Nats drop third straight 8-2 in dud of a home opener

There's a long way to go, a really long way, and nobody should give more than a cursory look at the standings on April 5, when the temperatures are in the low 40s and there's snow in the weekend forecast.

But if you do happen to glance at the National League East tally right now, you might notice the team sitting atop the division doesn't wear red and isn't seeking its third consecutive title. No, it's the Mets currently residing in first place, now leading the Nationals by 1 1/2 games following today's 8-2 victory on South Capitol Street, a game that offered a glimpse into what could be a much more competitive division race than we've seen the last two seasons.

A sellout crowd of 42,477 braved the bitter cold and wind to welcome their ballclub back home for the first time in 2018, celebrate Max Scherzer's Cy Young Award, Daniel Murphy's Silver Slugger Award and Ryan Zimmerman's Comeback Player of the Year Award. It roared with approval when Stephen Strasburg retired the side in the top of the first and Adam Eaton doubled to lead off the bottom of the inning and later score to give the home team another early lead.

But by the time Strasburg exited after allowing four runs in six innings, Eaton had been pulled after moving around awkwardly in the field following an adventurous trip around the bases and Trea Turner had been ejected after arguing a called third strike that stranded the bases loaded, that crowd began to turn restless.

Kintzler-Throws-White-Sidebar.jpgAnd when Brandon Kinztler served up a seventh-inning grand slam to Jay Bruce to blow the game wide open, there were more than a couple boos emanating from the stands on what normally should be the happiest day of the year.

It would be easy to chalk this up as a rough afternoon at the park, but it came on the heels of back-to-back blowout losses in Atlanta (another NL East opponent off to a hot start). And this one featured more than a few disconcerting moments.

Start with Eaton's early departure. In his first game at Nationals Park since he tore the ACL in his left knee April 28, the leadoff man wowed the crowd with a first-inning double and third-inning walk, each resulting in a run scored. But in racing all the way around from first base to score on Anthony Rendon's third-inning double, Eaton slid awkwardly across the plate, hitting the ground hard and remaining down there for an extra moment.

Eaton returned to his position in left field and played two more innings out there. But he didn't look especially nimble as he tried to track down Michael Conforto's fifth-inning drive off the top of the wall (a ball initially ruled a double but changed to a home run upon review). By the top of the sixth, Brian Goodwin was trotting out to left field in Eaton's place. (The Nationals did not provide any reason for the switch during the game.)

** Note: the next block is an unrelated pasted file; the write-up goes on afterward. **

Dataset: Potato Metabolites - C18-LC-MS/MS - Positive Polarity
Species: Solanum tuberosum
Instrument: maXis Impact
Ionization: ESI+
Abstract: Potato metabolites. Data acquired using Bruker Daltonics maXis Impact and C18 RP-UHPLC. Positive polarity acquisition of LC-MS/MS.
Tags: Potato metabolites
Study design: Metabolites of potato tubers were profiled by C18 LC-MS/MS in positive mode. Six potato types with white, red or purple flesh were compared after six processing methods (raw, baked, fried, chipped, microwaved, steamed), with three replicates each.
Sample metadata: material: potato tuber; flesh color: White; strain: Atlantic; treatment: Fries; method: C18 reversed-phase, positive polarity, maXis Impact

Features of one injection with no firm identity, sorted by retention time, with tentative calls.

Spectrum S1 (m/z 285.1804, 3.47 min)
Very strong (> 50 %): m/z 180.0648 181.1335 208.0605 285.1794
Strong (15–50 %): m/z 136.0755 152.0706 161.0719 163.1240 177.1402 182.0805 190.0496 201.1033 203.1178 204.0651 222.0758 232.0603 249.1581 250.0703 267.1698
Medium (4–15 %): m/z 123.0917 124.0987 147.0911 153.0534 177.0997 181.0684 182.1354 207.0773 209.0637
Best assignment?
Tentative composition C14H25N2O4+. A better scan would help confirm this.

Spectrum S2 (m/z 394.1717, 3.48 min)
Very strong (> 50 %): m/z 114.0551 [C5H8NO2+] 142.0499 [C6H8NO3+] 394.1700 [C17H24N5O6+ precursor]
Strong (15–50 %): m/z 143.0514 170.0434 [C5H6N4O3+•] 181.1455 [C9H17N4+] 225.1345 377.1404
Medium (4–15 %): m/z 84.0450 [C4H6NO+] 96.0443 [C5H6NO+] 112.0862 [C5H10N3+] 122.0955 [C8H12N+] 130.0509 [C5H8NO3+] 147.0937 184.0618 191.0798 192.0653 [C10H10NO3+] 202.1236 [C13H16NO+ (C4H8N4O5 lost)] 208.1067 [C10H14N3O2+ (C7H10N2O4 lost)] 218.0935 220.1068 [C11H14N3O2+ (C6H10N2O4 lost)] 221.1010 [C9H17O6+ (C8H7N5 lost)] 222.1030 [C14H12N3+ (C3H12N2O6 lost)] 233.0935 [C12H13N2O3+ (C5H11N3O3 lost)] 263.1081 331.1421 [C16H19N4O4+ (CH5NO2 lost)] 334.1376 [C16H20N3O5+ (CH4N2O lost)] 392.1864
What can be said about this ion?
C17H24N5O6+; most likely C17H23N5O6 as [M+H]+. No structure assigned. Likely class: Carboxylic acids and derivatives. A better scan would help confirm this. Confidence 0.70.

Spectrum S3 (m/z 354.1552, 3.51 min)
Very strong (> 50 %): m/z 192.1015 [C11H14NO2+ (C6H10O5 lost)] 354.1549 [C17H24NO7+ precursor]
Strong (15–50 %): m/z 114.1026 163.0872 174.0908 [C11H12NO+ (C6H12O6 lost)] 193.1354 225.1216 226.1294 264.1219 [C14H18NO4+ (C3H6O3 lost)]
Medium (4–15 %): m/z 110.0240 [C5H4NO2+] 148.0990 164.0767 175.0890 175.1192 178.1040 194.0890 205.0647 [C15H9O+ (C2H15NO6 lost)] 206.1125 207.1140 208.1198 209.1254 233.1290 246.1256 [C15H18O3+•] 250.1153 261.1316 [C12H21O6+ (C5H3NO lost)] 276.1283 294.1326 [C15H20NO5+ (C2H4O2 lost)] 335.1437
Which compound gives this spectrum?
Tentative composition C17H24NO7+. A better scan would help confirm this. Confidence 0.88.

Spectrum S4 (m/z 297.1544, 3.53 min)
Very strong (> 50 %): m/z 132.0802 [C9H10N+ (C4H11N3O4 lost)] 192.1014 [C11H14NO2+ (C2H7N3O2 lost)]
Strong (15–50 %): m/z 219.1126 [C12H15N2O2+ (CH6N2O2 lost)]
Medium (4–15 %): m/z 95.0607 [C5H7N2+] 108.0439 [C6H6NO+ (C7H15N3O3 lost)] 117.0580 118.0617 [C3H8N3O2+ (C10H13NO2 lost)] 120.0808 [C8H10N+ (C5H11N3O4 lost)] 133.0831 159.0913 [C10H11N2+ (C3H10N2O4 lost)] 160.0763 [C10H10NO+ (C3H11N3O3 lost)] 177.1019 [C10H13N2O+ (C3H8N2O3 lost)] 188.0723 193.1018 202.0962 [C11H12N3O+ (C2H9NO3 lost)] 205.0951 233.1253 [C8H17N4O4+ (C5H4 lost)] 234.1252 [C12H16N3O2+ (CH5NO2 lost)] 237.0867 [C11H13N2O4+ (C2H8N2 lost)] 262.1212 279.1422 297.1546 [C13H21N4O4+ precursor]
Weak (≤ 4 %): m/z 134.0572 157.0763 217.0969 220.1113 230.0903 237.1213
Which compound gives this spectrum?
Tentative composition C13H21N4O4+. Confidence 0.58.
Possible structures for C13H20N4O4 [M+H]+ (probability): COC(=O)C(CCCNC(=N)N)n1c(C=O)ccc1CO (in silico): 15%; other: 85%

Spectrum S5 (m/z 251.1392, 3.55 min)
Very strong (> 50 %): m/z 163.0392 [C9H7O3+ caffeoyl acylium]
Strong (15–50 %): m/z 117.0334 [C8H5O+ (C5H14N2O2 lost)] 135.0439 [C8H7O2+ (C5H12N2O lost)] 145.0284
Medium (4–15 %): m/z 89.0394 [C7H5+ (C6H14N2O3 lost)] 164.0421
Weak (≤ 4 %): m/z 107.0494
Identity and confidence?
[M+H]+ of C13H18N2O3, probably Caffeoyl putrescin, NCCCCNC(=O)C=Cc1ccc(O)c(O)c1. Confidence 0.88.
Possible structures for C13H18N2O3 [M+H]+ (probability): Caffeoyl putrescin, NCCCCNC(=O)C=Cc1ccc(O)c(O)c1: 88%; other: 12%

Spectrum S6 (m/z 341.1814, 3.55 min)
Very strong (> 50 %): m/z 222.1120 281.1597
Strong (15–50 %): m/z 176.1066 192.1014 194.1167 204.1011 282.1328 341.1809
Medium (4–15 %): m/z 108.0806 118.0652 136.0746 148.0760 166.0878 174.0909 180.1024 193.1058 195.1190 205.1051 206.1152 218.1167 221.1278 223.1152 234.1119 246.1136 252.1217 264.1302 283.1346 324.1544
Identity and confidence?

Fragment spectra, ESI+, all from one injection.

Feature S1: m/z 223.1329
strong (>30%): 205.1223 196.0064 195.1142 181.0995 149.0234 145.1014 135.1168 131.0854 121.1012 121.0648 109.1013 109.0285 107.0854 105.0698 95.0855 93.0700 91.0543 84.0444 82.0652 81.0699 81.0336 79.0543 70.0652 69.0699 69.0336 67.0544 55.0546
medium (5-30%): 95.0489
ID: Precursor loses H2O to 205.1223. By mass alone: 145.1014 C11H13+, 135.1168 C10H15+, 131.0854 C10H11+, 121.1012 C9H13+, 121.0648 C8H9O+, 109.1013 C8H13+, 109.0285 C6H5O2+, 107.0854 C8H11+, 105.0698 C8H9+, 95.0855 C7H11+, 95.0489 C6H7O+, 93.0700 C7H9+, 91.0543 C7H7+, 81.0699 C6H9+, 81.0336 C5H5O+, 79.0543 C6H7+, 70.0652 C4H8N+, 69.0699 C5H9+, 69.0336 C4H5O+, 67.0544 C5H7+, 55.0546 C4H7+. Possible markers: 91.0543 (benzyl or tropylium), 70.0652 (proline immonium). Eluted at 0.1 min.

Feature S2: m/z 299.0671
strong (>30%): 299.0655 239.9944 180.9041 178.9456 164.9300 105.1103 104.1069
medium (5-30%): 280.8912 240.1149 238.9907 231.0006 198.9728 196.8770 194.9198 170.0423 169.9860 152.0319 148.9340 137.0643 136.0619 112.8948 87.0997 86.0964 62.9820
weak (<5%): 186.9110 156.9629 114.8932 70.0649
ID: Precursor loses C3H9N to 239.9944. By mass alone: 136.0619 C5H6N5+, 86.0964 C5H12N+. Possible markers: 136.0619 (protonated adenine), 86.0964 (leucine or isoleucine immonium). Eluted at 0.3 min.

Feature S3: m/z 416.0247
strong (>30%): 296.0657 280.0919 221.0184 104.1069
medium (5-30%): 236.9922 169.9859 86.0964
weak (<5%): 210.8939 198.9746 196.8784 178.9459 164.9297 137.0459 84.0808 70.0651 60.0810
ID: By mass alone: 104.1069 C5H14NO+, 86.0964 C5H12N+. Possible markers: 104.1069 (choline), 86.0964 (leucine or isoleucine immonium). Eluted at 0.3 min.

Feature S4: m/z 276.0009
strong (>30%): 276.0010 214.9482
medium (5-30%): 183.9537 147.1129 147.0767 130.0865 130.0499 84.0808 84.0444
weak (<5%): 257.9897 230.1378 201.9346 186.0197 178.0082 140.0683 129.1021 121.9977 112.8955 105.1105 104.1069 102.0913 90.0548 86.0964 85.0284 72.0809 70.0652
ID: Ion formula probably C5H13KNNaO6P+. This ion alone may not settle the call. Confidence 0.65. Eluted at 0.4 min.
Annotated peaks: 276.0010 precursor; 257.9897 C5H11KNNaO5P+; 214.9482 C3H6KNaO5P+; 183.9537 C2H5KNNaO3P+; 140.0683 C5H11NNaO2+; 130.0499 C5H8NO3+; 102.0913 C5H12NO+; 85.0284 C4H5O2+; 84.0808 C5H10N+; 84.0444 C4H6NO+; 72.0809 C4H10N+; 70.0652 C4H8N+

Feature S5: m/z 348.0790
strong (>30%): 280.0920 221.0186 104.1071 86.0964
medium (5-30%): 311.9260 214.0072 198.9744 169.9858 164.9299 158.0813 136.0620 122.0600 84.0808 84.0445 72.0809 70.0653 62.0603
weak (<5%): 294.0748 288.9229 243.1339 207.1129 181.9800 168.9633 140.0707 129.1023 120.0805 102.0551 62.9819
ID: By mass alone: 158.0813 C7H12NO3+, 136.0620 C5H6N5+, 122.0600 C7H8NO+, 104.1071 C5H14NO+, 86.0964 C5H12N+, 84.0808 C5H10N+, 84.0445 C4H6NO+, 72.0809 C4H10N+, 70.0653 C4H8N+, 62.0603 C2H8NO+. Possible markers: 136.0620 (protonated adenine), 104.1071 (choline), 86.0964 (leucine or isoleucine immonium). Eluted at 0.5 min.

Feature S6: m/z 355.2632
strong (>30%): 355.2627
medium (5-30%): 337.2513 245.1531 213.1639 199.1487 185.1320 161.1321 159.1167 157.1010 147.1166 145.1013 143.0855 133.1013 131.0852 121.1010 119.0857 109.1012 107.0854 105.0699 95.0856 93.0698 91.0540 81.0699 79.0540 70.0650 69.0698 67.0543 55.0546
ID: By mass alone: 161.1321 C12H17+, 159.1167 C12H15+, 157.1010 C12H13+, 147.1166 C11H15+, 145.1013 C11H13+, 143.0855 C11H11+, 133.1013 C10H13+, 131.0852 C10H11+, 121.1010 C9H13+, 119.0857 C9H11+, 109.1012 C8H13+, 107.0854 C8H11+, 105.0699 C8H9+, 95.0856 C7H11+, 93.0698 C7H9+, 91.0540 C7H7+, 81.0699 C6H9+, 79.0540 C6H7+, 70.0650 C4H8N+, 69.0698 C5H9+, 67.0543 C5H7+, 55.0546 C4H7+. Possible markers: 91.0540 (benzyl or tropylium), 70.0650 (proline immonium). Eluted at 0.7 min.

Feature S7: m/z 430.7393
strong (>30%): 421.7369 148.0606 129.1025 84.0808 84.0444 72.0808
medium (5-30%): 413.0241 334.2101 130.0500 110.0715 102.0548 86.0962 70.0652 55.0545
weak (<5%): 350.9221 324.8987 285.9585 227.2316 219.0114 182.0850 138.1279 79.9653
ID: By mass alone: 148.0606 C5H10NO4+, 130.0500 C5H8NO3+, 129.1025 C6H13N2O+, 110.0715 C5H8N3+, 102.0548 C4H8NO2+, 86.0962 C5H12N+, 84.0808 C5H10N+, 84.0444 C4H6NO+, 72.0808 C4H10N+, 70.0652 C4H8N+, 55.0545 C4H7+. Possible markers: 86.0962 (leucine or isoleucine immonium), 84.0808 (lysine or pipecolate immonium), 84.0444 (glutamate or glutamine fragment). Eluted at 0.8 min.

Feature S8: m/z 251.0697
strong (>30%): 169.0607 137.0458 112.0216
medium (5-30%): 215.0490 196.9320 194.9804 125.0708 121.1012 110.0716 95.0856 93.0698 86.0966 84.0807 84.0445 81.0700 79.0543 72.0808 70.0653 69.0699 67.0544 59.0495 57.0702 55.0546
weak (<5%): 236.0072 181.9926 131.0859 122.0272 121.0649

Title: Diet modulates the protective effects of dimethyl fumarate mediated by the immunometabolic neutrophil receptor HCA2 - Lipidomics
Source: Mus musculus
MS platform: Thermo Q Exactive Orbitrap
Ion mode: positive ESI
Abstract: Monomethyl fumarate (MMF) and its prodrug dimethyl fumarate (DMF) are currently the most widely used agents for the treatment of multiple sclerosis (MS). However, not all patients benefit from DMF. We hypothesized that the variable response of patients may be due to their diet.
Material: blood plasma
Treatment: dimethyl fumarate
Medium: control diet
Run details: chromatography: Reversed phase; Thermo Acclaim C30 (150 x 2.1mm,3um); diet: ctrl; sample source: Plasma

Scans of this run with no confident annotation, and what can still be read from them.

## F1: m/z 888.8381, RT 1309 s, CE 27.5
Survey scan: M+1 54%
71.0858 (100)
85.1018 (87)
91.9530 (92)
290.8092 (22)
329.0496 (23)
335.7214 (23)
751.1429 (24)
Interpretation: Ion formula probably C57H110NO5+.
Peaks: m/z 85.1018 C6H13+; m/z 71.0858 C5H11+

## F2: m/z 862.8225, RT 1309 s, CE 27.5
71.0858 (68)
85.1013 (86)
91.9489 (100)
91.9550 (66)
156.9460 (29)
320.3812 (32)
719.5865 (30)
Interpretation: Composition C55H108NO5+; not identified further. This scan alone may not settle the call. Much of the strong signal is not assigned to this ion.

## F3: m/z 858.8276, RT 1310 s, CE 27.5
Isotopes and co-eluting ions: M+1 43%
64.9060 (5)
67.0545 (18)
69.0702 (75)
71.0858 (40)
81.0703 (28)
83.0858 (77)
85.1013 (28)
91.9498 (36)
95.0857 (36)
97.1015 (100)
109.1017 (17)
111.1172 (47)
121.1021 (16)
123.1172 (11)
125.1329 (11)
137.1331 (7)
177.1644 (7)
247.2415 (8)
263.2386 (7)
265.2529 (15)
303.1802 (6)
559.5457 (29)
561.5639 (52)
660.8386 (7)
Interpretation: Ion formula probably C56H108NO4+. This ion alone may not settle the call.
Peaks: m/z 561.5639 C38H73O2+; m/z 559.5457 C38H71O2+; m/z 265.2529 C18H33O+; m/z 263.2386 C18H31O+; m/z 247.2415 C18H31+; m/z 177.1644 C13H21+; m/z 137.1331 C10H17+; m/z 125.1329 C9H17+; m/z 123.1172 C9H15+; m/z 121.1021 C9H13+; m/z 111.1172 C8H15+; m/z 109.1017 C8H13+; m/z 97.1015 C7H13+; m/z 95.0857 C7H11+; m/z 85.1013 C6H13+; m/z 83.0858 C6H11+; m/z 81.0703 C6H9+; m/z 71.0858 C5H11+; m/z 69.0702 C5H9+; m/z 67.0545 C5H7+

The Nationals were hoping for a big-time performance from Strasburg on the heels of ragged starts by A.J. Cole and Scherzer in Atlanta, but the No. 2 starter made a couple of costly mistakes: an aborted pickoff throw that was ruled a balk to force in a run, then a fastball down to notorious low-ball slugger Yoenis Cespédes, who hammered it for fourth-inning home run.

Even so, the Nats were in prime position to rally from two runs down in the bottom of the sixth, when they loaded the bases with nobody out and the middle of the lineup at the plate. But Zimmerman lofted a lazy flyball to right, Howie Kendrick smoked a line drive right at shortstop José Reyes and Turner was called out looking at an 0-2 pitch from Jacob deGrom off the outside corner.

Turner had several words for Doug Eddings after that call, but the plate umpire let it slide until the Nationals shortstop came back at him with more words. That earned Turner the first ejection of his career.

Even after all that, the Nats still had a chance - until Kintzler loaded the bases with two outs in the seventh, turned an 0-2 count against Bruce into a 3-2 count, then watched as the lefty slugger sent a fastball soaring to right-center for a grand slam that pushed this game out of reach.

It was the low point of a frustrating home opener, and it left everybody walking out of the park with a sour taste in their mouths. The season is only one week old, and this surely won't be the defining game out of a 162-game marathon.

But that doesn't mean the Nationals can't wake up Friday morning, look up at the standings at a division rival off to a 5-1 start compared to their 4-3 record and wonder if the days of cakewalks through the NL East are no more.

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